3. Asa Noha Kumiko

Kumiko is the Japanese woodworking art of using wooden strips to create expressions. Each Kumiko pattern expresses different things, the Asa Noha pattern is for growth and stability. 

The Kumiko is used to create frames for sliding doors that are aesthetically pleasing and for lamps. The Asa Noha pattern itself is very popular throughout the globe which is why we chose it. 

How to Craft Asa Noha Kumiko

To craft the Asa Noha Kumiko, you will need to create a jig that will help you carve the edges of the wooden strips at the desired angle. This jig can be created with a block and each corner of the block can be cut at an angle. A groove can be carved on both sides to keep the thickness of the strips equal while the stopper in the groove helps carve the angular edges.

Once the jig is done, carve slits into strips at equal intervals that will act as the frame of the whole design. It will look like a window with four panes and the outer frame has double strips. Carve the edges of the strips at a 45-degree angle to help it slide in between the panes diagonally towards the centre. Then using different sized strips and 22.5 and 67.5-degree angular edges, slide these together in the Asa Noha pattern.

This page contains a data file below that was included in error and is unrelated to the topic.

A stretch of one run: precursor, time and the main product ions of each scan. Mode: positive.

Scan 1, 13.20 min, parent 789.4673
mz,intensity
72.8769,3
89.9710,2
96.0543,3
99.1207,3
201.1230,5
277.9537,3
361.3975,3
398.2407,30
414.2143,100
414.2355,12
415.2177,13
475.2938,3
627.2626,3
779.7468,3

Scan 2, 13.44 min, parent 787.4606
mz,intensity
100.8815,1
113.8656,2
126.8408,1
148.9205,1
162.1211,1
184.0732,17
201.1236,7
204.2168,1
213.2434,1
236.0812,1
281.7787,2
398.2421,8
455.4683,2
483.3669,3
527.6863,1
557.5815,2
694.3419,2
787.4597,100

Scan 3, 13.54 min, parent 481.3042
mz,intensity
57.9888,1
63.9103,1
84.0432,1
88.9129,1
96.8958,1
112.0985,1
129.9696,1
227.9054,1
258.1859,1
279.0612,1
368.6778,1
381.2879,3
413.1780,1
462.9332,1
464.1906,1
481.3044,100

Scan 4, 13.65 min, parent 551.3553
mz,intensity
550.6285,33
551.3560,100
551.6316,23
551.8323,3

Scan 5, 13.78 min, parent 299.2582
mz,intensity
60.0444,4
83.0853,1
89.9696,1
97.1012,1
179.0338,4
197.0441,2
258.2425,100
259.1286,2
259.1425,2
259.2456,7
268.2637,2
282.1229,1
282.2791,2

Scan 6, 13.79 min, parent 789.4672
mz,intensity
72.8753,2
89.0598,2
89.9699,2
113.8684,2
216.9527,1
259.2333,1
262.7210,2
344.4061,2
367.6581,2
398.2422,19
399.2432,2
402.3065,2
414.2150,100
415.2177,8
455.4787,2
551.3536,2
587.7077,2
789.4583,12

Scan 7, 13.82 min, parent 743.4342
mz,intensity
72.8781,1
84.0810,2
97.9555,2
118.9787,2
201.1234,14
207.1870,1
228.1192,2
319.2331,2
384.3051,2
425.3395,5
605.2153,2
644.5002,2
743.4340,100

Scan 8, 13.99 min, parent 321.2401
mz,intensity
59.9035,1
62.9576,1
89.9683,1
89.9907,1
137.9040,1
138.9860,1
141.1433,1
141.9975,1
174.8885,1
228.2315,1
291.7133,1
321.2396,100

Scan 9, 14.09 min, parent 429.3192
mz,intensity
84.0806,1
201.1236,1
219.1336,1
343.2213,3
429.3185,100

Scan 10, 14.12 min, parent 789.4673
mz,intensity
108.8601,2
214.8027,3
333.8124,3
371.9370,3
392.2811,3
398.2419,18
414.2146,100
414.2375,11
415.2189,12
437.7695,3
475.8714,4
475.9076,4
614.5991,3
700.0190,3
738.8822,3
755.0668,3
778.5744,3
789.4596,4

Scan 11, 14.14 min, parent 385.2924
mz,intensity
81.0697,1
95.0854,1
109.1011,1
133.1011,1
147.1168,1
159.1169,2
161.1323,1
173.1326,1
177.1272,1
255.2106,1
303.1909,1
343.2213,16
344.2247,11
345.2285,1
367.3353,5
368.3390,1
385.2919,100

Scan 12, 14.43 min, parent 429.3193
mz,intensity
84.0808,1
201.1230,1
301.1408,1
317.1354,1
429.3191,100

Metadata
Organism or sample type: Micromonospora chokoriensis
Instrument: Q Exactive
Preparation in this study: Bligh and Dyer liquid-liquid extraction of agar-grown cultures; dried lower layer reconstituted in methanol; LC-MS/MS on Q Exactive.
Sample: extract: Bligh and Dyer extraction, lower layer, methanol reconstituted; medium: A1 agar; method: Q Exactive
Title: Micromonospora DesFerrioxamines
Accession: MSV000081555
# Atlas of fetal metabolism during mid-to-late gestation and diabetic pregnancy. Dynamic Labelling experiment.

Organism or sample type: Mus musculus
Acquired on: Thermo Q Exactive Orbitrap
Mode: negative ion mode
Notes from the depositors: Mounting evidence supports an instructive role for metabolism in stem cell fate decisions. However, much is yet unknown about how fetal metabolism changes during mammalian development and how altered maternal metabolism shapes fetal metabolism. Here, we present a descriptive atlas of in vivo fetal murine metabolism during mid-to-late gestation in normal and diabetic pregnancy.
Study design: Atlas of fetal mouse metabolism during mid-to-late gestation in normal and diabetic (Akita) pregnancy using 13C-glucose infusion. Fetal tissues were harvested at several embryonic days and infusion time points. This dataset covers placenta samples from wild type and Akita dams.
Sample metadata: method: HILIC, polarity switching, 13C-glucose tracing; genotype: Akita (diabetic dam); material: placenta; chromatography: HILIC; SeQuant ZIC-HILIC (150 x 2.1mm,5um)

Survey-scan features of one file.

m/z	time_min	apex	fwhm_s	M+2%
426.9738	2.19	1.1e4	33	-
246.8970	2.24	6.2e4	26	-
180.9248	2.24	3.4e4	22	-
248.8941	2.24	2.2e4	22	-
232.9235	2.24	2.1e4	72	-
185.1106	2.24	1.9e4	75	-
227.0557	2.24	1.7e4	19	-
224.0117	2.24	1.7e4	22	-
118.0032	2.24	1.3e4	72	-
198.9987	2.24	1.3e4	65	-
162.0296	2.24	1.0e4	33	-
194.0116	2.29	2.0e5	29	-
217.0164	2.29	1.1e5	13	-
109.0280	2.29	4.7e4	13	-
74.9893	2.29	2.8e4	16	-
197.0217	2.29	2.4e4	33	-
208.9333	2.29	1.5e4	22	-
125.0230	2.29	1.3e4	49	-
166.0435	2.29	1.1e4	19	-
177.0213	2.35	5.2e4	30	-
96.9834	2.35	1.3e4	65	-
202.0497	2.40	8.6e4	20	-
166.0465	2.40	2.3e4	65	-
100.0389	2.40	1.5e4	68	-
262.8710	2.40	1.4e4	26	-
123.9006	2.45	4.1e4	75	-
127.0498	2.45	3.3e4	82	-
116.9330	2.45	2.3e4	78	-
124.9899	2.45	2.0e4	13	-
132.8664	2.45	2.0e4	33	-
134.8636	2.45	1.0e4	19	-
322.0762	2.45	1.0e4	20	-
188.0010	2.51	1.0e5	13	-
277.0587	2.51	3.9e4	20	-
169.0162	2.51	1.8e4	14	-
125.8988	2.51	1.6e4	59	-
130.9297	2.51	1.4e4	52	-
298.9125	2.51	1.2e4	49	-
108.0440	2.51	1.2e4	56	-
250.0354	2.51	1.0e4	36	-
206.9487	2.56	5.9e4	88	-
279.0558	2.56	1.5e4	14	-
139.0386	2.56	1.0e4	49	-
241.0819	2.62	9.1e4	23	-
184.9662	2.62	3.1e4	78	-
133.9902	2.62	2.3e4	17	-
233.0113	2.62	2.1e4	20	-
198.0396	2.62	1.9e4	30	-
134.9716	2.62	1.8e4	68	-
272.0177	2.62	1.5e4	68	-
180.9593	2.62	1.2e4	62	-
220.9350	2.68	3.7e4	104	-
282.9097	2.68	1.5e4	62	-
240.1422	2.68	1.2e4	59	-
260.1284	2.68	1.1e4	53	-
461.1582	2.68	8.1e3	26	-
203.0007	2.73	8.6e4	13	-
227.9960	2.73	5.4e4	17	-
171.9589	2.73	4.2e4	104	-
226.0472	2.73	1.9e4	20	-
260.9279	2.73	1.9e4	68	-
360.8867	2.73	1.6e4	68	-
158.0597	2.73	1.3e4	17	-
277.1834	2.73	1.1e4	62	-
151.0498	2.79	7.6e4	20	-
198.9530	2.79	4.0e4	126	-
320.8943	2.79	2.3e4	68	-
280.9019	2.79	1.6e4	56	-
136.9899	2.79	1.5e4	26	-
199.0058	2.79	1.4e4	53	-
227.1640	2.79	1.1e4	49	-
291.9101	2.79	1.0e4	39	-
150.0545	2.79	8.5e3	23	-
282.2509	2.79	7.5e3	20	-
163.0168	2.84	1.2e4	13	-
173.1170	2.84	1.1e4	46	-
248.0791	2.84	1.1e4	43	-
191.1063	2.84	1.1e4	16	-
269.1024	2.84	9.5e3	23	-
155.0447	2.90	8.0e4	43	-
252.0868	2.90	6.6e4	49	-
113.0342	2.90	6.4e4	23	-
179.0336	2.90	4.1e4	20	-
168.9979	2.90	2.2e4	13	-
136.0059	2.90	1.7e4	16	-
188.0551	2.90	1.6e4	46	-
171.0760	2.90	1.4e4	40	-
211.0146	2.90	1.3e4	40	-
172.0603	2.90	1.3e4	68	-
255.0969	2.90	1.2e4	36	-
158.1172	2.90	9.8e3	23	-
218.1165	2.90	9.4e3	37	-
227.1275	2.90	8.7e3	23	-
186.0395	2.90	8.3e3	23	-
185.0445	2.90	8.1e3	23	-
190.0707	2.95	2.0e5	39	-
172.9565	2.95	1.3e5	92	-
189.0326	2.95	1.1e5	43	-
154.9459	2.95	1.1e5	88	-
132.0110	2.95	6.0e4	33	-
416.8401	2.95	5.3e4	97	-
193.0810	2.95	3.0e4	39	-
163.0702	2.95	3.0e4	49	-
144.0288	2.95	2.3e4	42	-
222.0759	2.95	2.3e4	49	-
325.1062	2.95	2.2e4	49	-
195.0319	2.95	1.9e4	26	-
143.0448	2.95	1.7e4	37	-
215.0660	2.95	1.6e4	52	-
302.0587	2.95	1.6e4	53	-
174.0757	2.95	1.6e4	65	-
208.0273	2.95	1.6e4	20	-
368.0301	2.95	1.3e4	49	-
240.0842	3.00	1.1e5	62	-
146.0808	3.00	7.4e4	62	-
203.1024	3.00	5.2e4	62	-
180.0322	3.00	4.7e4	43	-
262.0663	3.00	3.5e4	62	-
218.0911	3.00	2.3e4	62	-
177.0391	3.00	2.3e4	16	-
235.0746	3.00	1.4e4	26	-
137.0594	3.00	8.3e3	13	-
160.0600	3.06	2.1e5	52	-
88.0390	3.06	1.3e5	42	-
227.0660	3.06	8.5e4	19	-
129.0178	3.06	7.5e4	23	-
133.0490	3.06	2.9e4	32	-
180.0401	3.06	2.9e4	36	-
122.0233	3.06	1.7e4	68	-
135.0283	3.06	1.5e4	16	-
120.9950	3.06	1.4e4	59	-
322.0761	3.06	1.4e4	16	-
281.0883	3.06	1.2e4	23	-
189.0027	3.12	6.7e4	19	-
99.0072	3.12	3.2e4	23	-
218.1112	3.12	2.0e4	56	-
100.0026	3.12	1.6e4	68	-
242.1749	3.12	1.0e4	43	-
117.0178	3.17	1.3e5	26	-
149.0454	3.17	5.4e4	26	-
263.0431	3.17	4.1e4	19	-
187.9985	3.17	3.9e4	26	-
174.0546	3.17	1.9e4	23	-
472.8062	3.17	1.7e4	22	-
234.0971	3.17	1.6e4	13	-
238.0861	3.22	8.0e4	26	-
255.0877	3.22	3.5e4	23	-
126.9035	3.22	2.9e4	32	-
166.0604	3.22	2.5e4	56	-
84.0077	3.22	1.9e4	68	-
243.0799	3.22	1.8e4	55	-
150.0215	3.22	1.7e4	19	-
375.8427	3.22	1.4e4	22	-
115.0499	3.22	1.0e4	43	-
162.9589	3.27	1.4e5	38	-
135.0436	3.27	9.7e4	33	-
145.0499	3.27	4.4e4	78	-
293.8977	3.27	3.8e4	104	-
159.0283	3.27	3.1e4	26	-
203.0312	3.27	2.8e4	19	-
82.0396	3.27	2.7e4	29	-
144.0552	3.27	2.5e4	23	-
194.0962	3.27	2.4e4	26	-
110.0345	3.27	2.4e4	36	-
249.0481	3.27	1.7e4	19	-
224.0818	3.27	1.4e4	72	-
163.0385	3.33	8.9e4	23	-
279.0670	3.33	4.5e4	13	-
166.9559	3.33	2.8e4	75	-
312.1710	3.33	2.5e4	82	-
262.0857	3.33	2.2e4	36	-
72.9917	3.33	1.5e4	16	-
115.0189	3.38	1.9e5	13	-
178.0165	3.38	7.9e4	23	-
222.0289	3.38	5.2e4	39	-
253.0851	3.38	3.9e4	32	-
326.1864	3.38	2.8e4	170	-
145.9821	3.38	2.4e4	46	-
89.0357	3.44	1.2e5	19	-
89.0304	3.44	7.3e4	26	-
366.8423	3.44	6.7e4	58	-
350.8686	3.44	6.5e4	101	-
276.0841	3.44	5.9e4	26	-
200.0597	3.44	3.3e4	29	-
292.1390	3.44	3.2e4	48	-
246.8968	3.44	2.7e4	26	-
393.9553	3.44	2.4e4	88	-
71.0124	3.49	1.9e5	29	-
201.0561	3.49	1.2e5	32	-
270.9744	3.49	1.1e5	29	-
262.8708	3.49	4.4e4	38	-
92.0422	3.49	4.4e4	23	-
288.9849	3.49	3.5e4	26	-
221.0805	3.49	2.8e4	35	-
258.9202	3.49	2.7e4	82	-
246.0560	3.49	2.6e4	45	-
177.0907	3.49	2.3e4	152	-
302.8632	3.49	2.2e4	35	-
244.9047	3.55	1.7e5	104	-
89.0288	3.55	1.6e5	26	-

Once all of these slide in together you end it with a 45-degree wooden strip that holds the smaller strips together and you are done. For a more detailed explanation of how to craft your first Kumiko, check out this article.

Tips and Tricks

  • Make sure when creating the jig that all the angles are perfect, otherwise the Kumiko will not work.
  • Use one wooden block to cut all strips, you can carve the slits for the frame at the beginning before cutting the wood into strips.
  • Use chisels to carve the slits and the angles in the strips.

Final Thoughts

Japanese woodworking may look a bit confusing at first, but don’t worry and keep in mind that practice makes perfect. Just remember Japanese woodworking is all about precision and accuracy. Take your time, do everything patiently, don’t rush it even a bit. 

Japanese woodworkers take ages to master these techniques. So even if you do make mistakes, keep practising and learn more about the basics by working on the projects we’ve discussed above. Once you adapt to those, you’d be ready to take on more complex projects! 

Martin Swizz

Hi! This is Martin, I like to research, experiment, and learn new things related to wood carving and other kinds of woodworking.